Lawrence, Greene and Lowry
The Fictional Landscape of Mexico
When writers go on journeys it is as often to explore the terra incognita of their own selves as to establish the identities of strange lands; in the case of many English novelists between the great wars it was certainly true, as Douglas Veitch remarks in the study I am introducing, that their work, "even as it essayed the exotic, cast an eye homeward and inward", and that they "roamed the world, seeking surcease from a prevailing malaise which doubted the values of Western Civilization. " . .. Mr. Veitch has taken this vital element in the three novels—The Plumed Serpent, The Power and the Glory and Under The Volcano—and has used it not merely to examine these works themselves but also to sketch out the ambivalent role which landscape plays in all fiction, as omnipresent background but also as a rich source of symbols and images reflecting the human drama which a book develops. He has, as he more than once makes clear, done more than read all the relevant literature; he has himself travelled to Mexico in order to see and experience the extraordinary terrain, and, as I can vouch on the basis of my own knowledge of that infinitely attractive and repellent country, he used his senses well while he was there.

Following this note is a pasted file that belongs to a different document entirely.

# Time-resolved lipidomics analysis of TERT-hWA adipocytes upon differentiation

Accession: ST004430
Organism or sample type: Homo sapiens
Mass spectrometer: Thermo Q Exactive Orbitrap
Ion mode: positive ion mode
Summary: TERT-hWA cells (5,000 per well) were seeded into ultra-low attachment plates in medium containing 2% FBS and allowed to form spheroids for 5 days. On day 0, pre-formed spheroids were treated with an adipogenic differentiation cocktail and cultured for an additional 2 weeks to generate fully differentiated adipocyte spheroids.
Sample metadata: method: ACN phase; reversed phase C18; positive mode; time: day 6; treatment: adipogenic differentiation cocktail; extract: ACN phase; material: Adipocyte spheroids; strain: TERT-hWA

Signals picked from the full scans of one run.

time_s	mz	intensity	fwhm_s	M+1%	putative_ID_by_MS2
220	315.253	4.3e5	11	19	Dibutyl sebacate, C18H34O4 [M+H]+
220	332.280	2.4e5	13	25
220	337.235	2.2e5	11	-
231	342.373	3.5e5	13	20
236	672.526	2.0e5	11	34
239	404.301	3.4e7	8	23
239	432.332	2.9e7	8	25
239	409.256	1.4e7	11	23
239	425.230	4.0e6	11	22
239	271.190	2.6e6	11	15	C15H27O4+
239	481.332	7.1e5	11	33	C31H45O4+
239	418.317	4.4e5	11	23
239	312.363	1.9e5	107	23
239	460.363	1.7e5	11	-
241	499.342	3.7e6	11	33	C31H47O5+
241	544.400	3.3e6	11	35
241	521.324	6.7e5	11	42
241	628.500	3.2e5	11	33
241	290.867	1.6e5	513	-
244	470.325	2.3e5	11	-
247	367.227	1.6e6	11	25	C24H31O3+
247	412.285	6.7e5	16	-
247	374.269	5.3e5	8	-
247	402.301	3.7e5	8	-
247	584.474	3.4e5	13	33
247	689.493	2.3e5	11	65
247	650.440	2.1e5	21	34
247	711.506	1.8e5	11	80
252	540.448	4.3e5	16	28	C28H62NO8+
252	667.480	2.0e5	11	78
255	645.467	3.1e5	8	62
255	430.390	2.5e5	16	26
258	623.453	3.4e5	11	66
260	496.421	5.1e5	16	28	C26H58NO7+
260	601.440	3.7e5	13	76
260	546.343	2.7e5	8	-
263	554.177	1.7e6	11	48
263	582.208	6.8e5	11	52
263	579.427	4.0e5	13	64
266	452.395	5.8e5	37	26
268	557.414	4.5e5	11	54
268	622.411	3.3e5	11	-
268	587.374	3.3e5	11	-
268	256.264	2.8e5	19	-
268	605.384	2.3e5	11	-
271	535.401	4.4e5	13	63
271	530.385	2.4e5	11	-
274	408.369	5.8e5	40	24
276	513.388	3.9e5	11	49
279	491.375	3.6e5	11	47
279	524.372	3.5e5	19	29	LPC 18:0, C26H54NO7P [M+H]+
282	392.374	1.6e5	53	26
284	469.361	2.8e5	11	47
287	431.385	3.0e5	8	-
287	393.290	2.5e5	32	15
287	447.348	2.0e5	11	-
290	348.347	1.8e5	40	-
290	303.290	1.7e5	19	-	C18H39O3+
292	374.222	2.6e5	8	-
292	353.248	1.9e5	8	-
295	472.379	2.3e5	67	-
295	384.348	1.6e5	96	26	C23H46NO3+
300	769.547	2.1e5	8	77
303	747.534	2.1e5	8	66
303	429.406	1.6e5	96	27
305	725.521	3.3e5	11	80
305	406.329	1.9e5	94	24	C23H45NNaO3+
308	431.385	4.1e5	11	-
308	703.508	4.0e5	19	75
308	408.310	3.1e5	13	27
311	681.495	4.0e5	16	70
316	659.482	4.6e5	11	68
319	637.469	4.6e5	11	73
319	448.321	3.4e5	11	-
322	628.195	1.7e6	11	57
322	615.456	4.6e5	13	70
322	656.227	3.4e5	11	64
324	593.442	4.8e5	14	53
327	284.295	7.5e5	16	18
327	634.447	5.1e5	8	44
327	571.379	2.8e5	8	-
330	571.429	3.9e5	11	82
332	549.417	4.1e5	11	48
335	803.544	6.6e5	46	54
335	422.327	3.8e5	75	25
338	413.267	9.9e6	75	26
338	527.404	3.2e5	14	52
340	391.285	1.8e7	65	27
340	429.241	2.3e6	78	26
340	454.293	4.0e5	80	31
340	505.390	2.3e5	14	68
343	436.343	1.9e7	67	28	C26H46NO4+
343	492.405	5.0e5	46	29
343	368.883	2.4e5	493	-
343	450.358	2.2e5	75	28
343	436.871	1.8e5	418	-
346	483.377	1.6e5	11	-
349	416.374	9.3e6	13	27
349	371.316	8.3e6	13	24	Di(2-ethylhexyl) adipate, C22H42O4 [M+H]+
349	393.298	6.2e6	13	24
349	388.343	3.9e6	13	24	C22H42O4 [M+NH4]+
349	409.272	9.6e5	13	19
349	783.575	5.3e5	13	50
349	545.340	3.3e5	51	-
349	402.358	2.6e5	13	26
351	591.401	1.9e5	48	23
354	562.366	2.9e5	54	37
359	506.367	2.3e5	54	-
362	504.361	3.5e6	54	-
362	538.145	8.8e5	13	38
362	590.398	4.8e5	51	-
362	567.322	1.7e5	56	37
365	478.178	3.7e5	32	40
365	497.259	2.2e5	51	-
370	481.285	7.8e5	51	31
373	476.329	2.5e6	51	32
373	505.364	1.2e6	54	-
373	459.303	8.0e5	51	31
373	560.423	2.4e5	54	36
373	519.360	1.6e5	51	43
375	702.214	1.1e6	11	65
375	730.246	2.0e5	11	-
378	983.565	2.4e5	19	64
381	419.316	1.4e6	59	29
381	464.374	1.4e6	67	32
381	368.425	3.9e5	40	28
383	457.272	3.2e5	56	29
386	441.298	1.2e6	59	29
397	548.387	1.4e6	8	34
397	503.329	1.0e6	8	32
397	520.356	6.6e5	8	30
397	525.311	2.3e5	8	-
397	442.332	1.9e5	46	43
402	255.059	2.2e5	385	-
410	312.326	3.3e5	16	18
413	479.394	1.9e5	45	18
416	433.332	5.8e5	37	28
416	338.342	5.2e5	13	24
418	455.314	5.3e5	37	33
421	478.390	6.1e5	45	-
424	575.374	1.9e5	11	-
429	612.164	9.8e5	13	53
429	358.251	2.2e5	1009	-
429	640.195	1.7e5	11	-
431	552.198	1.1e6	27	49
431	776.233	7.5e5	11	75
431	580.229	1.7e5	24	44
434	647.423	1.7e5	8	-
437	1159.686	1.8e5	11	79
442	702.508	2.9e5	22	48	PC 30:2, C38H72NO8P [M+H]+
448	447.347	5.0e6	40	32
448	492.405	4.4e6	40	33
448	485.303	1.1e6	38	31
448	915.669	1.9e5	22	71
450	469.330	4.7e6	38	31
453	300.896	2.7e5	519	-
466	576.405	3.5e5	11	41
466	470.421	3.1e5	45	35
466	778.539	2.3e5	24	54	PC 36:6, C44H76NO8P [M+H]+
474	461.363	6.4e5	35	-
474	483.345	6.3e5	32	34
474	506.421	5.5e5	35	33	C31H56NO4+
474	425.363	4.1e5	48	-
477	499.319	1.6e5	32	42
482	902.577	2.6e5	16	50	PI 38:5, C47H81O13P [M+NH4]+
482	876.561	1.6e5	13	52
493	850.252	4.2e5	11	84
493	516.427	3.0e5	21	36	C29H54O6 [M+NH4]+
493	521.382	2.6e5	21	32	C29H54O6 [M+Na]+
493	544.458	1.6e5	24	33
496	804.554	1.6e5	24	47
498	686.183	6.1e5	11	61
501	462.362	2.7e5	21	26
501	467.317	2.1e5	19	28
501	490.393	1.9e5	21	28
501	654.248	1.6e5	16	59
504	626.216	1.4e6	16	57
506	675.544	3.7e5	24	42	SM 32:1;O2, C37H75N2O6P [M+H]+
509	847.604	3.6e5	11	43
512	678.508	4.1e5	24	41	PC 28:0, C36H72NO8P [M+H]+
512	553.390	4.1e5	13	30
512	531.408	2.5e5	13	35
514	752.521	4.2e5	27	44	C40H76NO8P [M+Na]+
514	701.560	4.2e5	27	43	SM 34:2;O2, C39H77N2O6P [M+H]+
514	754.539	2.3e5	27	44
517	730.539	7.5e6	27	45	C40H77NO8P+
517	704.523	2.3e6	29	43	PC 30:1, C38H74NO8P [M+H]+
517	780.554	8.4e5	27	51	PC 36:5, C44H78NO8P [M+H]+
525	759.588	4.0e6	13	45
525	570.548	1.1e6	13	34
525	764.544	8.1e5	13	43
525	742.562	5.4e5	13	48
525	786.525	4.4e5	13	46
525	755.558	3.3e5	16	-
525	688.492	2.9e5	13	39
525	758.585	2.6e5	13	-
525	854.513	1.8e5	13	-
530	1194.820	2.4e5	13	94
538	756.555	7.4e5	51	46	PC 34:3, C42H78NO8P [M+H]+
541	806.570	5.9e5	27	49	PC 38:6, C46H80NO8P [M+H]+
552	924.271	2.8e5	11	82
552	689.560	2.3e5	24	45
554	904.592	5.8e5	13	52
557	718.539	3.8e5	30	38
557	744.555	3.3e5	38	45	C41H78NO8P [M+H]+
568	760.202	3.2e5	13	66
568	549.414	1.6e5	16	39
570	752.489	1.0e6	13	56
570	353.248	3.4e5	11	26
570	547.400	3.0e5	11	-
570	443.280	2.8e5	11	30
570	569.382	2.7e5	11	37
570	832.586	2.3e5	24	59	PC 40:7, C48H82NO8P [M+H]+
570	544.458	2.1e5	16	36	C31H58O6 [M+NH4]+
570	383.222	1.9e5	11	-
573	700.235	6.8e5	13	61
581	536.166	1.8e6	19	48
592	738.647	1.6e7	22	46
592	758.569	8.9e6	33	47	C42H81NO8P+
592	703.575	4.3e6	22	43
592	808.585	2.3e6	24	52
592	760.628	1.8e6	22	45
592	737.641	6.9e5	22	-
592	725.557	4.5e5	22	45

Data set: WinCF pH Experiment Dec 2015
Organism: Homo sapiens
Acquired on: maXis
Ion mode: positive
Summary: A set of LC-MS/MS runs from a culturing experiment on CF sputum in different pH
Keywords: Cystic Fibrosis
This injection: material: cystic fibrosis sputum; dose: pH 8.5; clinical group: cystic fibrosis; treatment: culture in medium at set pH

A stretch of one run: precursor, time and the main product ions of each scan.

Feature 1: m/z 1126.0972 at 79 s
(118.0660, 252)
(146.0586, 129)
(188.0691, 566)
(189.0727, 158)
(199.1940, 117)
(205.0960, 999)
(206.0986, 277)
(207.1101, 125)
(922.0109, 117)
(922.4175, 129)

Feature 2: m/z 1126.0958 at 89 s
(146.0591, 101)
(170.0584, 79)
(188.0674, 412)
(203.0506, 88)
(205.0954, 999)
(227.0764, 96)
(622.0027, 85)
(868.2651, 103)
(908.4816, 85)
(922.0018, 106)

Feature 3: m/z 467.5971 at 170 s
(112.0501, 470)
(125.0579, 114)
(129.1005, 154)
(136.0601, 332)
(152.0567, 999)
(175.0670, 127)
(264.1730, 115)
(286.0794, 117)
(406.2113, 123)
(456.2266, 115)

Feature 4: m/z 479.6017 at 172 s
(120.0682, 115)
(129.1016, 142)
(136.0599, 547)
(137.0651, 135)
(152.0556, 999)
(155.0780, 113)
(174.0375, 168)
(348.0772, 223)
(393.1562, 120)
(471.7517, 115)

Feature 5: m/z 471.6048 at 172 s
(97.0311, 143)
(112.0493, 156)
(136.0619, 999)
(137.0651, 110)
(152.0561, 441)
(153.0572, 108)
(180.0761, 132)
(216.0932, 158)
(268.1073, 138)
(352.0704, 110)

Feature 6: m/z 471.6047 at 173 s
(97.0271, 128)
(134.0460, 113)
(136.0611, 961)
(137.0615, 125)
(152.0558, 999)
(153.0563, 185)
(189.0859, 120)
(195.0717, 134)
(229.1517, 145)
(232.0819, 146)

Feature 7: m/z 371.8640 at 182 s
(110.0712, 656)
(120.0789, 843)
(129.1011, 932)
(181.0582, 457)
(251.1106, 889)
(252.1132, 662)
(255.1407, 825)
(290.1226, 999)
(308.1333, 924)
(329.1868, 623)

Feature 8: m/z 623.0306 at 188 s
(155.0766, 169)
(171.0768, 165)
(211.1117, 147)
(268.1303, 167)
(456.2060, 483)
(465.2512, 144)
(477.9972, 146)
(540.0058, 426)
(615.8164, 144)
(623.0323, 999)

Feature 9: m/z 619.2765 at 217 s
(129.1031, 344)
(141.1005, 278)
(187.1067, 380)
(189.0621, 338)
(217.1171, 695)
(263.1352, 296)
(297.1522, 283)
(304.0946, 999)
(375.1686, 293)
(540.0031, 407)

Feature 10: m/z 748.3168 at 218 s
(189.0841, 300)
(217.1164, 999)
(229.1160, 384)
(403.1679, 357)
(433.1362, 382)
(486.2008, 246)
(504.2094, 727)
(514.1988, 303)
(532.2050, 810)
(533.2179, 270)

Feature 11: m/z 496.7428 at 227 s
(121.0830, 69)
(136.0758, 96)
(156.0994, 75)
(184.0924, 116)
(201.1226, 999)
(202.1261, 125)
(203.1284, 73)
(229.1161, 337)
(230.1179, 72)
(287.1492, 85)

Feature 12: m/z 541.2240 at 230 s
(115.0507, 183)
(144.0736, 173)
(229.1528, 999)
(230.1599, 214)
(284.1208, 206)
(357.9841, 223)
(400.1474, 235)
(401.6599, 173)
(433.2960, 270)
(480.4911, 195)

—from the Introduction by George Woodcock